"Fortification was the principal reason for Philip's eagerness to acquire engineers. The new Italian system with its bastions and regular polygonal trace had slowed the pace of sixteenth-century land warfare, keeping the enemy at a distance and eliminating the former superiority of artillery attack. The men who know how to construct the impregnable defences were in great demand throughout Europe. In October 1561 Philip wrote to the duke of Savoy requesting the loan of Francesco Paciotto of Urbino, the working in Turin. He wanted to consult the engineer on fortifications, and urgently: 'the quicker you send him to me the happier I will be.' Paciotto subsequently fortified La Coruña and designed the famous citadel at Antwerp. When Granvelle was viceroy of Naples, Philip asked him for a detailed report on engineers in the kingdom, their experience and their salaries, with a view to bringing them to Spain. Granvelle replied that none of the nine he listed had the necessary experience, though he singled out 'Jacobo, a Fleming' who was 'not very expert in fortification but is very well trained in mathematics and mechanics, has a fine intellect and so we can expect very good service from him.'
News on engineers, indicating competence in fortification, current salary, and purity of blood, was also sent to the king from the embassies. There was a certain amount of intrigue in attempting to lure to Spain or parts of Philip's empire engineers employed in the service of other princes. From the embasy in Venice Philip's empire engineers employed in service of other princes. From the embassy in Venice Philip learned that Orologio of Vicenza, an engineer 'who is reputed to have a better understanding of the art of fortification than anyone else in Italy' was discontent in spite of the high salary given him by Signoria. Word had reached the Spanish embassy that he would be willing to serve Philip instead and this was confirmed in secret discussions with him. The embassy asked the king for quick decision, emphasizing that, apart from his familiarity with Venice, 'this man knows every corner of France'. This soliciting of engineers could cause resentment when it resulted in the loss of a valued military expert. Venice protested to the Spanish ambassador when Giovanni-Paulo Ferrari left to serve Philip in Naples. Philip was sometimes the loser. In 1572 he heard from his envoy in Turin that an Italian engineer who had recently completed fortifications in Flanders had become disgruntled and switched his services to France. There was concern about what this man might do for the enemy and Philip commented that 'it would be desirable to know his name' and inform the duke of Alva, captain-general in the Netherlands."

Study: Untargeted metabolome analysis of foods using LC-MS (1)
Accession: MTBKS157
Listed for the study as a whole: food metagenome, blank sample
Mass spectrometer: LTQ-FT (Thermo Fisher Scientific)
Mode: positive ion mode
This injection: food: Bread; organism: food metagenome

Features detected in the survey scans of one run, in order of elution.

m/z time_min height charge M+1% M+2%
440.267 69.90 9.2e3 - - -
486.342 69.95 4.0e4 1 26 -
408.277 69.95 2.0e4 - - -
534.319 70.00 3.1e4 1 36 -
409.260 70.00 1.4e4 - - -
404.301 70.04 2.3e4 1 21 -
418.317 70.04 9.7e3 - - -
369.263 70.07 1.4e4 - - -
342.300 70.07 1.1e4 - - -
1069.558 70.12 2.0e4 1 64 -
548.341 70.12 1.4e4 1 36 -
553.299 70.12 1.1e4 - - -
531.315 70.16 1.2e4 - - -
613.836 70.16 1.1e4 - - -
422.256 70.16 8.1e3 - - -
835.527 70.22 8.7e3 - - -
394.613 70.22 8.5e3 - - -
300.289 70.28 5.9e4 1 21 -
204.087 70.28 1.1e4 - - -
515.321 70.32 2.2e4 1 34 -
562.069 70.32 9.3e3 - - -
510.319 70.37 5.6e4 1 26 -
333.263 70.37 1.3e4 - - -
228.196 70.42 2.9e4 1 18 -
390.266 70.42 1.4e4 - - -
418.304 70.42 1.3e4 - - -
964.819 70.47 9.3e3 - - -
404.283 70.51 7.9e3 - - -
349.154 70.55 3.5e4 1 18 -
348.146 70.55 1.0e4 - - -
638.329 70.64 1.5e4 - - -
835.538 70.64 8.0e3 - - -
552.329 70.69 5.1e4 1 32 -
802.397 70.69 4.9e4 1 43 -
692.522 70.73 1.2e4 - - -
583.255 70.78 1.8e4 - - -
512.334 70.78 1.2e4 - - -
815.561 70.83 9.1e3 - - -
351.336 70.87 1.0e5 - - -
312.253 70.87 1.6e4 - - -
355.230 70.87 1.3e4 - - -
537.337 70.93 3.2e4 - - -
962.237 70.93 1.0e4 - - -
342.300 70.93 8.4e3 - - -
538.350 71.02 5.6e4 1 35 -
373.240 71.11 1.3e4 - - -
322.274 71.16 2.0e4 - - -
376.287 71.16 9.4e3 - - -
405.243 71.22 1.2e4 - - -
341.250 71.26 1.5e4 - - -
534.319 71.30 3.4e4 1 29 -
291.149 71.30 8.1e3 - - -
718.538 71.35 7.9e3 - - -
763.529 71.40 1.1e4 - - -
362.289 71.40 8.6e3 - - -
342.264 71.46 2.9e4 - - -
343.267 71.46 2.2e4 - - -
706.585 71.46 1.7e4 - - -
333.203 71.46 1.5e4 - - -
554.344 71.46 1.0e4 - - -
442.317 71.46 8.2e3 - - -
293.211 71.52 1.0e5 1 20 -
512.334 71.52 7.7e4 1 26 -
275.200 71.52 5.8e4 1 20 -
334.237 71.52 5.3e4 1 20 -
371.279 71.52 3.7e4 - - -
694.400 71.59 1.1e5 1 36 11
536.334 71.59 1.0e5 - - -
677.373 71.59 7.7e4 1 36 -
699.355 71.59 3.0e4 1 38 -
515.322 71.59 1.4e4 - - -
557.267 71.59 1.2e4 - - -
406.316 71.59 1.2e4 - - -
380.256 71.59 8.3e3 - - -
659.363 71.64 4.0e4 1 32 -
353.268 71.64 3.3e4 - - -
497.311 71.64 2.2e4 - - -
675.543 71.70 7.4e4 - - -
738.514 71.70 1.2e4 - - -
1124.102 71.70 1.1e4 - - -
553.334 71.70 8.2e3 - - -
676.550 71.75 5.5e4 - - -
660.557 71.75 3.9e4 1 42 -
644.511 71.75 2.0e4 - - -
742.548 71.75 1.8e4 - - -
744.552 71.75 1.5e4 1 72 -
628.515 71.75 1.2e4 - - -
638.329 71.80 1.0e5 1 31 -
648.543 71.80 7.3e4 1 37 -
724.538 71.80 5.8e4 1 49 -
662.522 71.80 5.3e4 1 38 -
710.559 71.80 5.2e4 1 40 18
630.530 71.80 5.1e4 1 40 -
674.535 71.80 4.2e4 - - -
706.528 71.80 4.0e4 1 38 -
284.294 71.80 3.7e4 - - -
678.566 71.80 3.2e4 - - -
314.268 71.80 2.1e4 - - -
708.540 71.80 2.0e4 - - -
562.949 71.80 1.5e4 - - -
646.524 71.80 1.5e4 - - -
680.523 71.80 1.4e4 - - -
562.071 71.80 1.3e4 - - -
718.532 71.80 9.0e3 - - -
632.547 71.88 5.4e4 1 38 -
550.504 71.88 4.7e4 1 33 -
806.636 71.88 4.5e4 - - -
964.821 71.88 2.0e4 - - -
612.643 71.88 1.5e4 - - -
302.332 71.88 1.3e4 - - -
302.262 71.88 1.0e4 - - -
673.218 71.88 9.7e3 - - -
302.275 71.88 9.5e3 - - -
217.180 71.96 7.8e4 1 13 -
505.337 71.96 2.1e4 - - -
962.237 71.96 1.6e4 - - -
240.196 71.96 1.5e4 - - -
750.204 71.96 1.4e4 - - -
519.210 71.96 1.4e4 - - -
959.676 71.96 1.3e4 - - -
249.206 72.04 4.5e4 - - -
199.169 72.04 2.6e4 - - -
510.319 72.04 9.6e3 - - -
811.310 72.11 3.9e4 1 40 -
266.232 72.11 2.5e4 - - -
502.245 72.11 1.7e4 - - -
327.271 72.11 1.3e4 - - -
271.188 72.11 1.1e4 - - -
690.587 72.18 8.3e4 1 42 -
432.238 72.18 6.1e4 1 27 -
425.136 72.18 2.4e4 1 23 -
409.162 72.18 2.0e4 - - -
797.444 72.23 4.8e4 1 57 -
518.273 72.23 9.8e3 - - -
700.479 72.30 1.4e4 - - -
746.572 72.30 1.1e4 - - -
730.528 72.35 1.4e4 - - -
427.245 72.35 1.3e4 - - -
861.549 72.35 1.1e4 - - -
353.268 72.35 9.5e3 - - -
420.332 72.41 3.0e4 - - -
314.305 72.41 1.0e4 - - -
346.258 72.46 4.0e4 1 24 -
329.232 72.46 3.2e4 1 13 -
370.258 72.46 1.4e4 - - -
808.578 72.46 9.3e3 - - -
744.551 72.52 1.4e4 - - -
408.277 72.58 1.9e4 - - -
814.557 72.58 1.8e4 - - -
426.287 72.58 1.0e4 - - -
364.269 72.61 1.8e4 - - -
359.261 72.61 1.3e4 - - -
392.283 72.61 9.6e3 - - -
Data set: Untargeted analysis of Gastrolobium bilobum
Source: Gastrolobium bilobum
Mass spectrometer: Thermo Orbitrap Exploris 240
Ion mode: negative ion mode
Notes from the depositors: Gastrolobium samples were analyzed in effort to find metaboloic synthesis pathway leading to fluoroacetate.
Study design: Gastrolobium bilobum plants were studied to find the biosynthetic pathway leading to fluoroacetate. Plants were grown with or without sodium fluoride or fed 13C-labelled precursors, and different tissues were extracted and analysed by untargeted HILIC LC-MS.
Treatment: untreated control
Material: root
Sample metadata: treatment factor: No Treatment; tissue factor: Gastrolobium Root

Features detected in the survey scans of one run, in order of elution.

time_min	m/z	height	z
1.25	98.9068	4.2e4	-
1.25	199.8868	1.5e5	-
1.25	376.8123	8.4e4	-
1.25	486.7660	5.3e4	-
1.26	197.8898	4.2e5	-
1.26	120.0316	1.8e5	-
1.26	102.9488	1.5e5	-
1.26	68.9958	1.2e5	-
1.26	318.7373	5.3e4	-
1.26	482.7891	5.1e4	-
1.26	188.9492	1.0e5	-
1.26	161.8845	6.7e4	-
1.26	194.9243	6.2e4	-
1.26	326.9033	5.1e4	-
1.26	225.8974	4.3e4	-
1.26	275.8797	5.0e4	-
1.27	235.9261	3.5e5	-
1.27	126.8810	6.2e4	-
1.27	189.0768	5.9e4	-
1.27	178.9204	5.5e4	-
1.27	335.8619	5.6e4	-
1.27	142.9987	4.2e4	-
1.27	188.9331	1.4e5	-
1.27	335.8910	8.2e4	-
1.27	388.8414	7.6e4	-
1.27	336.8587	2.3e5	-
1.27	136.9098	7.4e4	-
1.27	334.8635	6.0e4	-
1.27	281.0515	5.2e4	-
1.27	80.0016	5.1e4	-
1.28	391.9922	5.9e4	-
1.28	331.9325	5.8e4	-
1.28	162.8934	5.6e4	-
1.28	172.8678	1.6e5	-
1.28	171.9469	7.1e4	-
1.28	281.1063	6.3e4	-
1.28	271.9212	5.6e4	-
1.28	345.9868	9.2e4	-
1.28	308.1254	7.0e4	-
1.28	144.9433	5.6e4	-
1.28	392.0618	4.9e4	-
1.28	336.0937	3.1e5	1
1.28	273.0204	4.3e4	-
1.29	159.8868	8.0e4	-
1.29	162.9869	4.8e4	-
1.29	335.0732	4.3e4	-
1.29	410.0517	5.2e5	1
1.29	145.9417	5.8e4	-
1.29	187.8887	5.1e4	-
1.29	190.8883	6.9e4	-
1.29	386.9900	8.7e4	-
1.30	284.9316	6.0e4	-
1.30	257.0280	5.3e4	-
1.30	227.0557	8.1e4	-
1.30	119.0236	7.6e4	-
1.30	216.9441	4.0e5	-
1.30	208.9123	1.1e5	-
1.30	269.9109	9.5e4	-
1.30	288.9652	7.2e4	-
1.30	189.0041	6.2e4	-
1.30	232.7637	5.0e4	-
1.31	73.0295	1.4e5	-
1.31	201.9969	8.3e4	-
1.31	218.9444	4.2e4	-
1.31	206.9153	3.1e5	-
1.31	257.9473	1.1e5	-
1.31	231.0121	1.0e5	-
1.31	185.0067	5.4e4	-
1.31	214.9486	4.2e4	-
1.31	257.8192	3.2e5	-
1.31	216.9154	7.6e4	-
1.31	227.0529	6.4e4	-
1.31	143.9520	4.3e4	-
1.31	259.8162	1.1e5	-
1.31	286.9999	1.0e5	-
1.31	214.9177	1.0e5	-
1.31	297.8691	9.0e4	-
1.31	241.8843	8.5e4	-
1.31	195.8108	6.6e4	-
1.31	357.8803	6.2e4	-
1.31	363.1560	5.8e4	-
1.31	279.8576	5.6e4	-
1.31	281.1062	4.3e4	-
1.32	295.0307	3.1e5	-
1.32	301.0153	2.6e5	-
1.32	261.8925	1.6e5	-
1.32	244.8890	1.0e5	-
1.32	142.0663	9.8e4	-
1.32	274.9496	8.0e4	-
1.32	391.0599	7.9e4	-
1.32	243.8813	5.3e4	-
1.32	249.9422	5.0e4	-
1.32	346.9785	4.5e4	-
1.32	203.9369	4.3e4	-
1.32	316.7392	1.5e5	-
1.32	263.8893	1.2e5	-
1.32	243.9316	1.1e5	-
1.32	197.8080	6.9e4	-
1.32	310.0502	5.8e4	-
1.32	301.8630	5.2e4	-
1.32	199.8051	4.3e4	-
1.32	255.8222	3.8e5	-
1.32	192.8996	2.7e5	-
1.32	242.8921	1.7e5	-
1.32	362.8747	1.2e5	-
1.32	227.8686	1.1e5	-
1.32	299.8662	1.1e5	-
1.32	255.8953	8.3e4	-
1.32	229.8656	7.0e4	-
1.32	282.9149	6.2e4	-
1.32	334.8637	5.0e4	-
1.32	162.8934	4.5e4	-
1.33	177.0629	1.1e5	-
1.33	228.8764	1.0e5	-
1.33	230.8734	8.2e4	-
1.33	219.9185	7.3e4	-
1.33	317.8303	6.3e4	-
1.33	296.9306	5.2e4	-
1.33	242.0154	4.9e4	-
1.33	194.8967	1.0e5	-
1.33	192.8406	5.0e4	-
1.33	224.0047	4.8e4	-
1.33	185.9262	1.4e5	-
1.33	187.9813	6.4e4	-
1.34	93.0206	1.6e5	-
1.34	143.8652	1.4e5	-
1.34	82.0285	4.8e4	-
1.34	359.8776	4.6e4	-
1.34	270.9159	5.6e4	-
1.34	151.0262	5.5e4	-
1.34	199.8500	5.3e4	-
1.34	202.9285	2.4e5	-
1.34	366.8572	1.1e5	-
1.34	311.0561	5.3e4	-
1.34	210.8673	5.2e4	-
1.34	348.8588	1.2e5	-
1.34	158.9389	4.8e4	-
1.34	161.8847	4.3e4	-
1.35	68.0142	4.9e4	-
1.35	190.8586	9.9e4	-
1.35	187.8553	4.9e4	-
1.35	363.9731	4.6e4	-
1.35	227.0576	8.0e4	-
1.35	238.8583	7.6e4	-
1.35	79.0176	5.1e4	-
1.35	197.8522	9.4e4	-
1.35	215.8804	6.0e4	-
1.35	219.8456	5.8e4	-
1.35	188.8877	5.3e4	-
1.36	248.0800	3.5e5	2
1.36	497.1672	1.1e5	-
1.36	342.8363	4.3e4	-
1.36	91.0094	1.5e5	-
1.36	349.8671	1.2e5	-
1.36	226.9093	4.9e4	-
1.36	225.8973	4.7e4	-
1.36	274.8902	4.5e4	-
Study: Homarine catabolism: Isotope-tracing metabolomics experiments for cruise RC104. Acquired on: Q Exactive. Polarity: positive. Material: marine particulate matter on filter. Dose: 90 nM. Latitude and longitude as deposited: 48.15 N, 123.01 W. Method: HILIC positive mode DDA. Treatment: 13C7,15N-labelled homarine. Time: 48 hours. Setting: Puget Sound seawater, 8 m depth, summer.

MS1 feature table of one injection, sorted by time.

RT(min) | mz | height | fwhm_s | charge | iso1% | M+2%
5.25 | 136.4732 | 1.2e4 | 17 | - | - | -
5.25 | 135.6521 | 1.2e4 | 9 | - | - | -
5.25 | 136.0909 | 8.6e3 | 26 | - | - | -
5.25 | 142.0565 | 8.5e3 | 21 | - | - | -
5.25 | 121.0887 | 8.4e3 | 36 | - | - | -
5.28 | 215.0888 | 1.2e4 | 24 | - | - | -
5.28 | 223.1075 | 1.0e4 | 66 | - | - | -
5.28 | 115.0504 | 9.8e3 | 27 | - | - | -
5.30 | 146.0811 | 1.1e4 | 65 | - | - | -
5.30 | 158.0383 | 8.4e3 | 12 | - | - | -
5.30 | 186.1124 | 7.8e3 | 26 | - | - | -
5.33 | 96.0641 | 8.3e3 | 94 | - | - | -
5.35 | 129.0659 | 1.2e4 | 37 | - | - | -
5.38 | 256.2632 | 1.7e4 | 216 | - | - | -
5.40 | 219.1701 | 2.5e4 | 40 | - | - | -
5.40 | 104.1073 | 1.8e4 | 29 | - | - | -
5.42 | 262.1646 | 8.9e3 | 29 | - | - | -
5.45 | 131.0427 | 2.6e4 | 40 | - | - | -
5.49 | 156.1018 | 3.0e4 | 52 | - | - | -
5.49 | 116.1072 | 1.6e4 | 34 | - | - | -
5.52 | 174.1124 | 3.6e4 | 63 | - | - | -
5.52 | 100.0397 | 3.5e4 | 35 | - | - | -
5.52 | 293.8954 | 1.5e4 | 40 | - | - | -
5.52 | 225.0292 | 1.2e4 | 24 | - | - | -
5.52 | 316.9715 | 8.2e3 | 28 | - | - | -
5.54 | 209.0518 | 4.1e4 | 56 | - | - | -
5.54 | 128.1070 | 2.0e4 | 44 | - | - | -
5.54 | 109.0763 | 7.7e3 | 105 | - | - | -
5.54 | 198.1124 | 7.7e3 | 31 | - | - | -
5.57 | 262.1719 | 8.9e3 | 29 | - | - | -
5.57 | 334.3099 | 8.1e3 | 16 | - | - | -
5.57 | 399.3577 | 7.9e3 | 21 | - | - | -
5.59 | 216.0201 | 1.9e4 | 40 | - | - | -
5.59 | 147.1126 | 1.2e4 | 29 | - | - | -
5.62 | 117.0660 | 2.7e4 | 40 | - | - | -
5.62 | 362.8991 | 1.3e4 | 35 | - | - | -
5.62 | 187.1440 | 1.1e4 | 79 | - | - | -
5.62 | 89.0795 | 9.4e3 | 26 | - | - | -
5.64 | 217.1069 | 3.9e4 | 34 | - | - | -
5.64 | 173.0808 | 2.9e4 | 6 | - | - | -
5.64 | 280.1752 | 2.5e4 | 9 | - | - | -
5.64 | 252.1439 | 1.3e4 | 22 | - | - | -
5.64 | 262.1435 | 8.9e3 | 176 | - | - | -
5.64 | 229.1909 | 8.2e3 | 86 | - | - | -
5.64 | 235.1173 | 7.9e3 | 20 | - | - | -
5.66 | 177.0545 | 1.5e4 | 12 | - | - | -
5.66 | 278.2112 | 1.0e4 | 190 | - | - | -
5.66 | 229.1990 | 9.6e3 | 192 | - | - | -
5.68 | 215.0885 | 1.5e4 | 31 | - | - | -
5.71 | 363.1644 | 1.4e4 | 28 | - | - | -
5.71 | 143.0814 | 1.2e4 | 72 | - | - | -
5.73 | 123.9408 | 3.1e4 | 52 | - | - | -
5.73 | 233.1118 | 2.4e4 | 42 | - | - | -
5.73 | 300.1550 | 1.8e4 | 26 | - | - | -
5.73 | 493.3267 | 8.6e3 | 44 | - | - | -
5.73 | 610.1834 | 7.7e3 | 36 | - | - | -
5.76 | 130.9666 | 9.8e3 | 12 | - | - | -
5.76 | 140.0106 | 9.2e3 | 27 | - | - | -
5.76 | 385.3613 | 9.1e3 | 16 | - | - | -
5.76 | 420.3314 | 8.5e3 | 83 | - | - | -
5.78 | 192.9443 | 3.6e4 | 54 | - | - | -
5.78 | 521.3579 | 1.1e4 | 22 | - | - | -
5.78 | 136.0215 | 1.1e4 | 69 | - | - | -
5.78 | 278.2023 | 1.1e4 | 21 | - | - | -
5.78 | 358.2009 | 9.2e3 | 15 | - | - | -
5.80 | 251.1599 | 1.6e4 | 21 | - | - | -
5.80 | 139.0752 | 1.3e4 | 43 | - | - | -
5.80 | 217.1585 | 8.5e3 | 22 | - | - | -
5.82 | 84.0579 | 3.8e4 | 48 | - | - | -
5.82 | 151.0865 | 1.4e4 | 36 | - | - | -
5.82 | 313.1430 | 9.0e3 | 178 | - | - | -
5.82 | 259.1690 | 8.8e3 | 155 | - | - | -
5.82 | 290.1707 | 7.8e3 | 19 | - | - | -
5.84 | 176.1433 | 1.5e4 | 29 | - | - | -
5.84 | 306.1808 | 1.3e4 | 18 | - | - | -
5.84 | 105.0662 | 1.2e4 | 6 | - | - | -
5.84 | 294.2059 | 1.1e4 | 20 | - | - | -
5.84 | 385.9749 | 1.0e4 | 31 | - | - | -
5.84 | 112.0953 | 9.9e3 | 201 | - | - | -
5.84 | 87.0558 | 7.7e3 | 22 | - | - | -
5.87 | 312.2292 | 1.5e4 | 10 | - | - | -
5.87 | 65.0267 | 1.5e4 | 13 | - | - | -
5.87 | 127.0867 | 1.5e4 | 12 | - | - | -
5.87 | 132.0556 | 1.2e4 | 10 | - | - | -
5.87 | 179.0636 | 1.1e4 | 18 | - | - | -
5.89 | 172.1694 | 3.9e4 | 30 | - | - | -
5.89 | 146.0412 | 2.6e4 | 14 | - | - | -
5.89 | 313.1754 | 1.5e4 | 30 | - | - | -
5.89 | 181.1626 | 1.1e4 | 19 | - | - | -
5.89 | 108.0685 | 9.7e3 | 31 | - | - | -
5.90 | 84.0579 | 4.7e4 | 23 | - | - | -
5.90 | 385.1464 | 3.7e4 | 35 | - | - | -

It's interesting--to me at least--that this mysterious engineer went to France in 1572, the same year that Ramelli appears at the seige of La Rochelle in the service of Henri, Duke of Anjou.
Goodman, David C. (1988) Power and penury: Government, technology, and science in Philip II's Spain.